The Game Space of Dear Esther and Beyond: Perspective Shift and the Subversion of Player Agency

The Game Space of Dear Esther and Beyond: Perspective Shift and the Subversion of Player Agency

Harrington Weihl (Northwestern University, USA)
DOI: 10.4018/978-1-5225-0261-6.ch004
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This chapter argues that the spaces created by video games are central to the formulation of player agency in the game. More precisely, this chapter analyzes several recent independent and experimental games—Dear Esther, Menagerie, and the work of games collective Arcane Kids—to argue that the dislocation or alienation of player agency through the formal category of game space has political and aesthetic significance. The dislocation of player agency sees ‘agency' taken away from the player and granted instead to the game space itself; players are placed at the mercy of the game space in such a way that their lack of agency is emphasized. The effect of this emphasis is to enable these games to critique the atomized, neoliberal undercurrents of contemporary cultural production.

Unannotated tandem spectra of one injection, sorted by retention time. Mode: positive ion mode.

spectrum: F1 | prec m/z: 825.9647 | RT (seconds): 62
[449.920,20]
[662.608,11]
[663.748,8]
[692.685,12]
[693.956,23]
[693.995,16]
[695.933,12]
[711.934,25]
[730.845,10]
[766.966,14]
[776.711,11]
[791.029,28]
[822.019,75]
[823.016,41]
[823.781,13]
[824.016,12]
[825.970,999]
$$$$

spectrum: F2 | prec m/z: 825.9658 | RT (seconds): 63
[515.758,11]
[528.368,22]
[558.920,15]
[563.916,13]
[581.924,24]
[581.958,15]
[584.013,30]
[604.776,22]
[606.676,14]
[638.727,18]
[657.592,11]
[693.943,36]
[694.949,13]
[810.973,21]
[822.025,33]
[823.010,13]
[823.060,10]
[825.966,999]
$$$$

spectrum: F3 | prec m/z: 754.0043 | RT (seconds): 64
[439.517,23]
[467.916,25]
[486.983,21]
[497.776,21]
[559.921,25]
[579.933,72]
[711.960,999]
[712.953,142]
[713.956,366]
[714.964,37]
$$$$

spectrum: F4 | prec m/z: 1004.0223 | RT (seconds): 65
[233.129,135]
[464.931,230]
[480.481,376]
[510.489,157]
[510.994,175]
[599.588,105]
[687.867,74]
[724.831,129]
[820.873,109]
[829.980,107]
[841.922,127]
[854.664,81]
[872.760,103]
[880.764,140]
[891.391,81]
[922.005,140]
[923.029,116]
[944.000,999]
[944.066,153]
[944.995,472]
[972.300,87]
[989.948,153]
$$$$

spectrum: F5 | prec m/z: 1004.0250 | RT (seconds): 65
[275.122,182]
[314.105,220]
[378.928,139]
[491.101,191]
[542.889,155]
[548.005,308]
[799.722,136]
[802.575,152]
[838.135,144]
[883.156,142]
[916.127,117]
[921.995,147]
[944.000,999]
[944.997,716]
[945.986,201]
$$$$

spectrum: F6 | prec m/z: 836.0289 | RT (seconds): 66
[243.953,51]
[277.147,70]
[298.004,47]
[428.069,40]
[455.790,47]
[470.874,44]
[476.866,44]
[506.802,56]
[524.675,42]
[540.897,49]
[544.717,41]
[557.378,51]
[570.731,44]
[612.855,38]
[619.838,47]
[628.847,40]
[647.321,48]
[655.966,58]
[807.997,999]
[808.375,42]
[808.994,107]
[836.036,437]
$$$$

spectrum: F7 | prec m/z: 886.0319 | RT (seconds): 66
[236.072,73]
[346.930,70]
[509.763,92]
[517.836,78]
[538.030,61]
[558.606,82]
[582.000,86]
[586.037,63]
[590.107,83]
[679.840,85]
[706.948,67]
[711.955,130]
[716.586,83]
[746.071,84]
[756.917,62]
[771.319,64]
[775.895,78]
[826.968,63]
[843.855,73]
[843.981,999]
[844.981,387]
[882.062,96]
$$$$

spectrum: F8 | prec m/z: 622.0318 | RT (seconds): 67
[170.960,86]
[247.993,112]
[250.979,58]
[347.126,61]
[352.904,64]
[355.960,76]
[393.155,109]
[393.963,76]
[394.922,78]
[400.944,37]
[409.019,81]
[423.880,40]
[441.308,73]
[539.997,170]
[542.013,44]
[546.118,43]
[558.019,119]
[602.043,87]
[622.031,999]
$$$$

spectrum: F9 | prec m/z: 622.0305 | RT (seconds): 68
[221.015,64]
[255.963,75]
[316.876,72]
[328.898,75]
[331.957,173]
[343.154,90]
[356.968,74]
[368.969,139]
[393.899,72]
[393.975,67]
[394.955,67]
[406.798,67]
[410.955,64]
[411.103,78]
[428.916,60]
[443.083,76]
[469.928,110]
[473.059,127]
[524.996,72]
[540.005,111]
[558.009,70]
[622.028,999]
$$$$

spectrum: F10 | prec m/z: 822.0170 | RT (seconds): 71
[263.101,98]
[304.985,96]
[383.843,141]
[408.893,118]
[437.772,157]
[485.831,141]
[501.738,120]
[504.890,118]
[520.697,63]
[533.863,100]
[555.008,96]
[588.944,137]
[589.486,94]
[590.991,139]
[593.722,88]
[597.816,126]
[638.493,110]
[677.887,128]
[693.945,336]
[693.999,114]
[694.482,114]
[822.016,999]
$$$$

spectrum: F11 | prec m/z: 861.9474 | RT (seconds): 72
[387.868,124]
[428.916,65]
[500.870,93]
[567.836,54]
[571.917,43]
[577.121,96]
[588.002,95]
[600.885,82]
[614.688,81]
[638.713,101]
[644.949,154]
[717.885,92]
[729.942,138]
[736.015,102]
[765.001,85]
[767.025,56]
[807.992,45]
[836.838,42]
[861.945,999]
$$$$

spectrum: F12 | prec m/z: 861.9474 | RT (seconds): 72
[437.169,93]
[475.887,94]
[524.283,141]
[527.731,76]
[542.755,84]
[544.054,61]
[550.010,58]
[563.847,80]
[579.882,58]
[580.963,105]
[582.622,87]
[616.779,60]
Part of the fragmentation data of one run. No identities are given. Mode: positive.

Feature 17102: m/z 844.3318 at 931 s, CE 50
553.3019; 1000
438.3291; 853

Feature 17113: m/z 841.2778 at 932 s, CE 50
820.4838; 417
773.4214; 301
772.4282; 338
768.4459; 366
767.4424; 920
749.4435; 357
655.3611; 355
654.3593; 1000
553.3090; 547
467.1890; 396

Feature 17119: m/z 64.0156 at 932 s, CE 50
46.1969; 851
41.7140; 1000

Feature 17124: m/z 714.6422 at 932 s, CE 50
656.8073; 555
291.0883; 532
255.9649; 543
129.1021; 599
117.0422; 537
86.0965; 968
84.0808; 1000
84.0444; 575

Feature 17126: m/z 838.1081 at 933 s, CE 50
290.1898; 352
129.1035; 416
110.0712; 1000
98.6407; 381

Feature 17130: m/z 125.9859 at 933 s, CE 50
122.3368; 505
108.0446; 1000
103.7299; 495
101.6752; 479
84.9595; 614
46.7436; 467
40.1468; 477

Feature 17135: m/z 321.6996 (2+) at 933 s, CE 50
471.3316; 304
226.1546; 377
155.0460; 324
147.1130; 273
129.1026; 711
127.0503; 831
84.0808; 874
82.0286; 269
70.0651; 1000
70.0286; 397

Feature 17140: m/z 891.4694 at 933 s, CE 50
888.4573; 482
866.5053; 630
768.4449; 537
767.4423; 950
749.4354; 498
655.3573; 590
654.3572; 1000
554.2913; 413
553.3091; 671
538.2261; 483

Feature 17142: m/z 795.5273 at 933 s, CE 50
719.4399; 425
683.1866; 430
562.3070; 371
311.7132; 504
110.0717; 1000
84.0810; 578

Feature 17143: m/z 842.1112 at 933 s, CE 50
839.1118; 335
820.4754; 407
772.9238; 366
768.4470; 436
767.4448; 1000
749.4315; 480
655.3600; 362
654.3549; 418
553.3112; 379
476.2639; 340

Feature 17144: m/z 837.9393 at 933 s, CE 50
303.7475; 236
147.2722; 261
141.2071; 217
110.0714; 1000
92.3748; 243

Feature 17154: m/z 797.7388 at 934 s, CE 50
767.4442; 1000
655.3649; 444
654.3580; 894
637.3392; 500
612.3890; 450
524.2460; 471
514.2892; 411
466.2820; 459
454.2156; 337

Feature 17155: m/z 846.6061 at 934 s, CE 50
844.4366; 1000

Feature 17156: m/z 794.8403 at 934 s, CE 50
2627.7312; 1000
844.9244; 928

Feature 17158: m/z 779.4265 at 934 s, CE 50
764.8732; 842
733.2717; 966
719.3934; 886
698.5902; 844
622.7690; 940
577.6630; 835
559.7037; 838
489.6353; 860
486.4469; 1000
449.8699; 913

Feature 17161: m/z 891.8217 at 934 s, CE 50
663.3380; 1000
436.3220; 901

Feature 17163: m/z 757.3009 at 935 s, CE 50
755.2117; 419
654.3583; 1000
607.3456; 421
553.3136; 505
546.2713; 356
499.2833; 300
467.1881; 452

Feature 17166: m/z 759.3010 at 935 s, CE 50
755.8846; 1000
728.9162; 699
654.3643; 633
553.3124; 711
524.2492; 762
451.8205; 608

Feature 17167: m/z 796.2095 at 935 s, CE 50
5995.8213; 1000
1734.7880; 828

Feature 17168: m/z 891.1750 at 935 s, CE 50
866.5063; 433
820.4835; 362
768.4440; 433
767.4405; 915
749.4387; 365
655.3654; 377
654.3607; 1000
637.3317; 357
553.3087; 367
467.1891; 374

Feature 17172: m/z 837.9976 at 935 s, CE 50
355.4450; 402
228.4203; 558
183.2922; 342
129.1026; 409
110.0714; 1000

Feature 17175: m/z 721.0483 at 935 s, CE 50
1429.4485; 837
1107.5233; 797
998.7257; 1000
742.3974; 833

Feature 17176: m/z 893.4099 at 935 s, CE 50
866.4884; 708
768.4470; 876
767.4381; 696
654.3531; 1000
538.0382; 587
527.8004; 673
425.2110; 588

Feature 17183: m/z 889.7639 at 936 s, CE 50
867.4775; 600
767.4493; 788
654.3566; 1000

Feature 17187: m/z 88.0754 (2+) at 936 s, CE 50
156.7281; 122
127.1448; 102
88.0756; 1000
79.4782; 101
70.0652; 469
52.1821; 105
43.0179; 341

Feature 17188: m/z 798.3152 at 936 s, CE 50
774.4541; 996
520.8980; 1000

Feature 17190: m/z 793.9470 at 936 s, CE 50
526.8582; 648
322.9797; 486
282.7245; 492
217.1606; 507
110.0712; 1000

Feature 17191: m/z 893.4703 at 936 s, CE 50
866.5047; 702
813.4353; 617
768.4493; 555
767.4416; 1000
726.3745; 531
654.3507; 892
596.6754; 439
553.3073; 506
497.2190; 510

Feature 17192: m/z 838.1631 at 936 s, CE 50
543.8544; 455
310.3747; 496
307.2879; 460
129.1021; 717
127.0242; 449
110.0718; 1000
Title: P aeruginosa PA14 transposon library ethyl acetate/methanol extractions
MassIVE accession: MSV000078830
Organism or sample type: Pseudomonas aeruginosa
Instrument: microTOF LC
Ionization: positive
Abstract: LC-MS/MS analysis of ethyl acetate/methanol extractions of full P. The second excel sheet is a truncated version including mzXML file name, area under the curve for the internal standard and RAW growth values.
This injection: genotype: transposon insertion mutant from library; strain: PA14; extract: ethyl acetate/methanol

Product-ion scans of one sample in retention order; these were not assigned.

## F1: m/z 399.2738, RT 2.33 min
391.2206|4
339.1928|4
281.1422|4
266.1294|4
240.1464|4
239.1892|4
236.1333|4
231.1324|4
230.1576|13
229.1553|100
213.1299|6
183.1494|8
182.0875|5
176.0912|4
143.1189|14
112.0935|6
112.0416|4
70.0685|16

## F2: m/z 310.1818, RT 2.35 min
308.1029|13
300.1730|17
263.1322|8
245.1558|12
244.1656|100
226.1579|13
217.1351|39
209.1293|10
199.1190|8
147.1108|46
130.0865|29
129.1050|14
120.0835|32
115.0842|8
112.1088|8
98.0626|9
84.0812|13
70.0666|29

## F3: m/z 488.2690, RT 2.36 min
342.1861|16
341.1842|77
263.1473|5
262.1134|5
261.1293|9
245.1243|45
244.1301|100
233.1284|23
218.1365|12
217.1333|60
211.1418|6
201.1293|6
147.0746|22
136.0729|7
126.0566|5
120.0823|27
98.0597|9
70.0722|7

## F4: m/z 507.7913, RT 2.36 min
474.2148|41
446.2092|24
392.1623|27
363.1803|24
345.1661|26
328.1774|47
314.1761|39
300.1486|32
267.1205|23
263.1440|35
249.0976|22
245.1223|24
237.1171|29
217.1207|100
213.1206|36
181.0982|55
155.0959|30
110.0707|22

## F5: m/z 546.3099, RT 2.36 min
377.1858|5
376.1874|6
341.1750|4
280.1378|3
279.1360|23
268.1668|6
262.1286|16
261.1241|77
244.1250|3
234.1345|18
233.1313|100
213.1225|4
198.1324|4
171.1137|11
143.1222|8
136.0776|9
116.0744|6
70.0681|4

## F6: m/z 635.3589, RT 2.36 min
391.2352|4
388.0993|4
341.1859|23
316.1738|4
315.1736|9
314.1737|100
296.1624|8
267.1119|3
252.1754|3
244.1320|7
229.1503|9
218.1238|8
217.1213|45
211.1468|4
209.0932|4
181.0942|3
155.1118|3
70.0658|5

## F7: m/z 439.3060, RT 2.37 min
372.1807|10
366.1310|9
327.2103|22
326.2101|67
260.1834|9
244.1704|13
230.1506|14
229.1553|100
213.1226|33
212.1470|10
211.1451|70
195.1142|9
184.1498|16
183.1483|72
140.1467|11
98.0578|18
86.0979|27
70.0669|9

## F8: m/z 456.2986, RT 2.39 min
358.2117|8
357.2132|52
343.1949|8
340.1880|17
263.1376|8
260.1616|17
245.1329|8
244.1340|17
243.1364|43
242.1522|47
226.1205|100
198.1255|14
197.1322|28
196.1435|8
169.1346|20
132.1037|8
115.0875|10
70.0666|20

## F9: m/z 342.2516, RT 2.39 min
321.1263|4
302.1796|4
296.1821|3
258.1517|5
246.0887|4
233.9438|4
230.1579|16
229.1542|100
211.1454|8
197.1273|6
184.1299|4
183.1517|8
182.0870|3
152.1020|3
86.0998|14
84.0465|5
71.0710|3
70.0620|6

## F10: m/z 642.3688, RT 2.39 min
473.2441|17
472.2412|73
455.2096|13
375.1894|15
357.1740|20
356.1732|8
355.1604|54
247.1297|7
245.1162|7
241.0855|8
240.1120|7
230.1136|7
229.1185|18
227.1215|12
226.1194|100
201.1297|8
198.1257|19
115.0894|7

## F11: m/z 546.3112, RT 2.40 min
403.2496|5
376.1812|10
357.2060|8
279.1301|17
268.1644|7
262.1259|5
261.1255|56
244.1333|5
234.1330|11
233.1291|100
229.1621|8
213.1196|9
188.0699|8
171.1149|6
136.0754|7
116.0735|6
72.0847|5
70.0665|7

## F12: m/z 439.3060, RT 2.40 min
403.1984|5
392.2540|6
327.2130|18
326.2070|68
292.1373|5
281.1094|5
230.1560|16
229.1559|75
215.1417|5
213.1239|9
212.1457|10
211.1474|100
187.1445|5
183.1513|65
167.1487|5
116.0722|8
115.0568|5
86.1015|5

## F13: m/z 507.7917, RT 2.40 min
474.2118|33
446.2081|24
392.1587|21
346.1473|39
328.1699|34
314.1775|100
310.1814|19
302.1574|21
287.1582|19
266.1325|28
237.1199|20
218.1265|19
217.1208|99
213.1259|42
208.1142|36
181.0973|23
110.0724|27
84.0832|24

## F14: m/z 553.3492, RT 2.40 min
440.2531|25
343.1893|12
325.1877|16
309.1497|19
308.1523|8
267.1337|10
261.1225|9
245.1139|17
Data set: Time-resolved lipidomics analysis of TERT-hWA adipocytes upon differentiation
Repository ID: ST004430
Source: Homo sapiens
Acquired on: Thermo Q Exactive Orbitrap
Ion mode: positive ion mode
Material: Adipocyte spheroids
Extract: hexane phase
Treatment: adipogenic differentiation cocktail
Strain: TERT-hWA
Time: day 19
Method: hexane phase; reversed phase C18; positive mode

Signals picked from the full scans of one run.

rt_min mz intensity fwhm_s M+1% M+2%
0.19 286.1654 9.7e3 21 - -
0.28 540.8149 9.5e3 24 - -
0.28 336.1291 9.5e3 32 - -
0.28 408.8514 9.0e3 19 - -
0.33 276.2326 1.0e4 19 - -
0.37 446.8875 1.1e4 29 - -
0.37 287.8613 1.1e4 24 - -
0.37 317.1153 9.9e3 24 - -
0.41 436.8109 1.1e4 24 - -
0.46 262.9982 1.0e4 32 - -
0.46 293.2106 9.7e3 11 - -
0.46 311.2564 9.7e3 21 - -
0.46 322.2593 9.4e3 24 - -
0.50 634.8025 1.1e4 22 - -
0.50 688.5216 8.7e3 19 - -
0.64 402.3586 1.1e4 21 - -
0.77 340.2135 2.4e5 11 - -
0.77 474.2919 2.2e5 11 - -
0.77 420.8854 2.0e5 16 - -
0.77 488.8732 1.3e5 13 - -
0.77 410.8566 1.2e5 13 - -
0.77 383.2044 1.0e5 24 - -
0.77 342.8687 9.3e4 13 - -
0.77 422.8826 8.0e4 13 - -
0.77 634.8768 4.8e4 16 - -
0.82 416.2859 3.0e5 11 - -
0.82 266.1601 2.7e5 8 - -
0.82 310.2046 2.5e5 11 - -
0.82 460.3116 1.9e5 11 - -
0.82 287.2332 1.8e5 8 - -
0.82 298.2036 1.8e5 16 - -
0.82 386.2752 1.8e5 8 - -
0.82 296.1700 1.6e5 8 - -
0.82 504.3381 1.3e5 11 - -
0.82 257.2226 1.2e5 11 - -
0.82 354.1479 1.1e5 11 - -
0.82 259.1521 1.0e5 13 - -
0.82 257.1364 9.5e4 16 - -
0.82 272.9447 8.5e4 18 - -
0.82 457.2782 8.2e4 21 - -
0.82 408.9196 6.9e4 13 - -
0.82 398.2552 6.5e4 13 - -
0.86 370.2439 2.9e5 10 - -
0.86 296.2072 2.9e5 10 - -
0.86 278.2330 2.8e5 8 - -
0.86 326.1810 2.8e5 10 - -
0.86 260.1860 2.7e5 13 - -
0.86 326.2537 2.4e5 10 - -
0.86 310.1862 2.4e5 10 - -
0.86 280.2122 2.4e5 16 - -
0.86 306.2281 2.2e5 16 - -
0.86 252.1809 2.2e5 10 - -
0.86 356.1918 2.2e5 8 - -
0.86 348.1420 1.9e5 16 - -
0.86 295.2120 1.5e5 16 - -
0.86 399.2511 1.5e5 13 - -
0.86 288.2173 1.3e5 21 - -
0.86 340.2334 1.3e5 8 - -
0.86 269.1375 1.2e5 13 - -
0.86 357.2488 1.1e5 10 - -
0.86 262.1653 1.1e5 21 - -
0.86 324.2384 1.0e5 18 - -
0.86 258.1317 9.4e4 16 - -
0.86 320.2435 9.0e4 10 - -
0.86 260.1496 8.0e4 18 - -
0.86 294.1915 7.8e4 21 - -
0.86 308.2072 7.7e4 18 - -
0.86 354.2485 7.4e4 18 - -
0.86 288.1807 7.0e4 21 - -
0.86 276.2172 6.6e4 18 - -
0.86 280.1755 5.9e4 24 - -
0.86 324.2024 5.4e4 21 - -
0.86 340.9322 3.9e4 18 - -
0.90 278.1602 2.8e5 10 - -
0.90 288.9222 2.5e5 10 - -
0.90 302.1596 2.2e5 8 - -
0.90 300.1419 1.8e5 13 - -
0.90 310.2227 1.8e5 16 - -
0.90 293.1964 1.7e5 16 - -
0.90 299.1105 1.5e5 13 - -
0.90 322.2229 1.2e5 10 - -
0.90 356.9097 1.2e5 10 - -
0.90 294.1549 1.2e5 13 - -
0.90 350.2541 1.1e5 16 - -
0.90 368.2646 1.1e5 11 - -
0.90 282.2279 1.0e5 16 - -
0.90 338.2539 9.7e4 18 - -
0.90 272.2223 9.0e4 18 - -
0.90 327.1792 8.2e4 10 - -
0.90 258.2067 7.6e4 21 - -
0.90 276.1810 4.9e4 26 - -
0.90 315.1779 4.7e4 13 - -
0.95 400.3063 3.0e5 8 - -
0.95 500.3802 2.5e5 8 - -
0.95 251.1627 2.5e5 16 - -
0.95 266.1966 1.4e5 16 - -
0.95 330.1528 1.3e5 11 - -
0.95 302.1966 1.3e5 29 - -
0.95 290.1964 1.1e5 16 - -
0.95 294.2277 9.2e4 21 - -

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Game Space As A Category

Game space is used here to talk about what appears to be the physical space that the player character moves through in a video game. This definition, of course, leaves a lot to be desired. What would the game space of Tetris (Pajitnov & Pokhiko, 1984) be? Or of Street Fighter (Capcom, 1987)? These are potentially illuminating questions, but the preponderance of contemporary games that use first or third-person control of a character in a three-dimensional space impels us to define the category of game space—for our purposes—as content of a video game that is viewable and/or accessible through the movement of the player. More often than not, this content fundamentally resembles the world as human beings normally experience it. Some games, such as Prey (Human Head Studios, 2006), defy the laws of gravity, yet nevertheless these deviations still understand the rules of our universe as the norm.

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